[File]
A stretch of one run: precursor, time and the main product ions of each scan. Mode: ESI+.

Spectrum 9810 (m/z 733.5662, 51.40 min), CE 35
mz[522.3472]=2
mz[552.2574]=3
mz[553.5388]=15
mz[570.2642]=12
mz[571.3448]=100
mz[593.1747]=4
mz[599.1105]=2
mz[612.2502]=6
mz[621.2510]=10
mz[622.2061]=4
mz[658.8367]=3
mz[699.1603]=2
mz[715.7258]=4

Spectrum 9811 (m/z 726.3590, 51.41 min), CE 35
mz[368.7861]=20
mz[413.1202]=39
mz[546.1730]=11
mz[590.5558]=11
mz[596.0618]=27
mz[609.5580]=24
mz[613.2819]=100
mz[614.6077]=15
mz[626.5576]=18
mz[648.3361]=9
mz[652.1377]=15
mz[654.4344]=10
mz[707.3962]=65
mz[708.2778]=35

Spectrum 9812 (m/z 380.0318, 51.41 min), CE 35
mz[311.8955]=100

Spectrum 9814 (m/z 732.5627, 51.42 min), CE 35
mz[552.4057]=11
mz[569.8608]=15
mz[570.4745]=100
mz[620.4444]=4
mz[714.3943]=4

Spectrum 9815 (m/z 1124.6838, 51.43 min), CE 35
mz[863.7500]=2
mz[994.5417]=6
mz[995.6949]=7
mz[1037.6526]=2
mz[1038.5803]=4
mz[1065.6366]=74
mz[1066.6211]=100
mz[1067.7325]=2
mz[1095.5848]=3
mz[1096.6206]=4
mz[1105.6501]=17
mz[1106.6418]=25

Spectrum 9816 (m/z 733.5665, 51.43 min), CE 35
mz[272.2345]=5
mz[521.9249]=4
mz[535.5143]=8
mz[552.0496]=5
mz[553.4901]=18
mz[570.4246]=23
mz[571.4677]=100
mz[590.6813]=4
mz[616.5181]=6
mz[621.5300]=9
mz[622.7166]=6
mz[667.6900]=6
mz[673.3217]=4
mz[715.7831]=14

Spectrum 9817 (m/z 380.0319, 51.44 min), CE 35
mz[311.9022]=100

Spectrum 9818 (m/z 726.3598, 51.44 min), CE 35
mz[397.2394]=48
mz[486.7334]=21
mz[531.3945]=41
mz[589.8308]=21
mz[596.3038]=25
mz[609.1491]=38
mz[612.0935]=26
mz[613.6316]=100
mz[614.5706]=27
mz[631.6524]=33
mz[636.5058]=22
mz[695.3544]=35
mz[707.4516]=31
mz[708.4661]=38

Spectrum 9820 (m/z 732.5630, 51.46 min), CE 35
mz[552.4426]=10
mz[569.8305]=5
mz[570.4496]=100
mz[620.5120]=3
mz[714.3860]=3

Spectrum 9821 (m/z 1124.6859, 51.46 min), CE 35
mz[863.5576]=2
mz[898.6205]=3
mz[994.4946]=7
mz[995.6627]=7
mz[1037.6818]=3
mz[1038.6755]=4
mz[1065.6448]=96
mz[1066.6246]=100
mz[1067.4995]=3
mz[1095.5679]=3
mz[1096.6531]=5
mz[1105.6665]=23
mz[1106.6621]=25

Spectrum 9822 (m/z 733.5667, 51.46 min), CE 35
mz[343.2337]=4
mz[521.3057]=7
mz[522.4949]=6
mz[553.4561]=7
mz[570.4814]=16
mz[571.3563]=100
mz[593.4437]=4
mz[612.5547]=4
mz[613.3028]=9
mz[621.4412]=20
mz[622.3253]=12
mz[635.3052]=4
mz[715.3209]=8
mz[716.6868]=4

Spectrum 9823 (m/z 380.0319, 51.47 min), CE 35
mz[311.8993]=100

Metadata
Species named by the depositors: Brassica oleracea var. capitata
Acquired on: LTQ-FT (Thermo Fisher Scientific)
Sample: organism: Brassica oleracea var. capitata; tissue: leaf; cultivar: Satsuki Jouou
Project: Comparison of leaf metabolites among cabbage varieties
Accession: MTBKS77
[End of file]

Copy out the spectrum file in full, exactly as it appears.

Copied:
A stretch of one run: precursor, time and the main product ions of each scan. Mode: ESI+.

Spectrum 9810 (m/z 733.5662, 51.40 min), CE 35
mz[522.3472]=2
mz[552.2574]=3
mz[553.5388]=15
mz[570.2642]=12
mz[571.3448]=100
mz[593.1747]=4
mz[599.1105]=2
mz[612.2502]=6
mz[621.2510]=10
mz[622.2061]=4
mz[658.8367]=3
mz[699.1603]=2
mz[715.7258]=4

Spectrum 9811 (m/z 726.3590, 51.41 min), CE 35
mz[368.7861]=20
mz[413.1202]=39
mz[546.1730]=11
mz[590.5558]=11
mz[596.0618]=27
mz[609.5580]=24
mz[613.2819]=100
mz[614.6077]=15
mz[626.5576]=18
mz[648.3361]=9
mz[652.1377]=15
mz[654.4344]=10
mz[707.3962]=65
mz[708.2778]=35

Spectrum 9812 (m/z 380.0318, 51.41 min), CE 35
mz[311.8955]=100

Spectrum 9814 (m/z 732.5627, 51.42 min), CE 35
mz[552.4057]=11
mz[569.8608]=15
mz[570.4745]=100
mz[620.4444]=4
mz[714.3943]=4

Spectrum 9815 (m/z 1124.6838, 51.43 min), CE 35
mz[863.7500]=2
mz[994.5417]=6
mz[995.6949]=7
mz[1037.6526]=2
mz[1038.5803]=4
mz[1065.6366]=74
mz[1066.6211]=100
mz[1067.7325]=2
mz[1095.5848]=3
mz[1096.6206]=4
mz[1105.6501]=17
mz[1106.6418]=25

Spectrum 9816 (m/z 733.5665, 51.43 min), CE 35
mz[272.2345]=5
mz[521.9249]=4
mz[535.5143]=8
mz[552.0496]=5
mz[553.4901]=18
mz[570.4246]=23
mz[571.4677]=100
mz[590.6813]=4
mz[616.5181]=6
mz[621.5300]=9
mz[622.7166]=6
mz[667.6900]=6
mz[673.3217]=4
mz[715.7831]=14

Spectrum 9817 (m/z 380.0319, 51.44 min), CE 35
mz[311.9022]=100

Spectrum 9818 (m/z 726.3598, 51.44 min), CE 35
mz[397.2394]=48
mz[486.7334]=21
mz[531.3945]=41
mz[589.8308]=21
mz[596.3038]=25
mz[609.1491]=38
mz[612.0935]=26
mz[613.6316]=100
mz[614.5706]=27
mz[631.6524]=33
mz[636.5058]=22
mz[695.3544]=35
mz[707.4516]=31
mz[708.4661]=38

Spectrum 9820 (m/z 732.5630, 51.46 min), CE 35
mz[552.4426]=10
mz[569.8305]=5
mz[570.4496]=100
mz[620.5120]=3
mz[714.3860]=3

Spectrum 9821 (m/z 1124.6859, 51.46 min), CE 35
mz[863.5576]=2
mz[898.6205]=3
mz[994.4946]=7
mz[995.6627]=7
mz[1037.6818]=3
mz[1038.6755]=4
mz[1065.6448]=96
mz[1066.6246]=100
mz[1067.4995]=3
mz[1095.5679]=3
mz[1096.6531]=5
mz[1105.6665]=23
mz[1106.6621]=25

Spectrum 9822 (m/z 733.5667, 51.46 min), CE 35
mz[343.2337]=4
mz[521.3057]=7
mz[522.4949]=6
mz[553.4561]=7
mz[570.4814]=16
mz[571.3563]=100
mz[593.4437]=4
mz[612.5547]=4
mz[613.3028]=9
mz[621.4412]=20
mz[622.3253]=12
mz[635.3052]=4
mz[715.3209]=8
mz[716.6868]=4

Spectrum 9823 (m/z 380.0319, 51.47 min), CE 35
mz[311.8993]=100

Metadata
Species named by the depositors: Brassica oleracea var. capitata
Acquired on: LTQ-FT (Thermo Fisher Scientific)
Sample: organism: Brassica oleracea var. capitata; tissue: leaf; cultivar: Satsuki Jouou
Project: Comparison of leaf metabolites among cabbage varieties
Accession: MTBKS77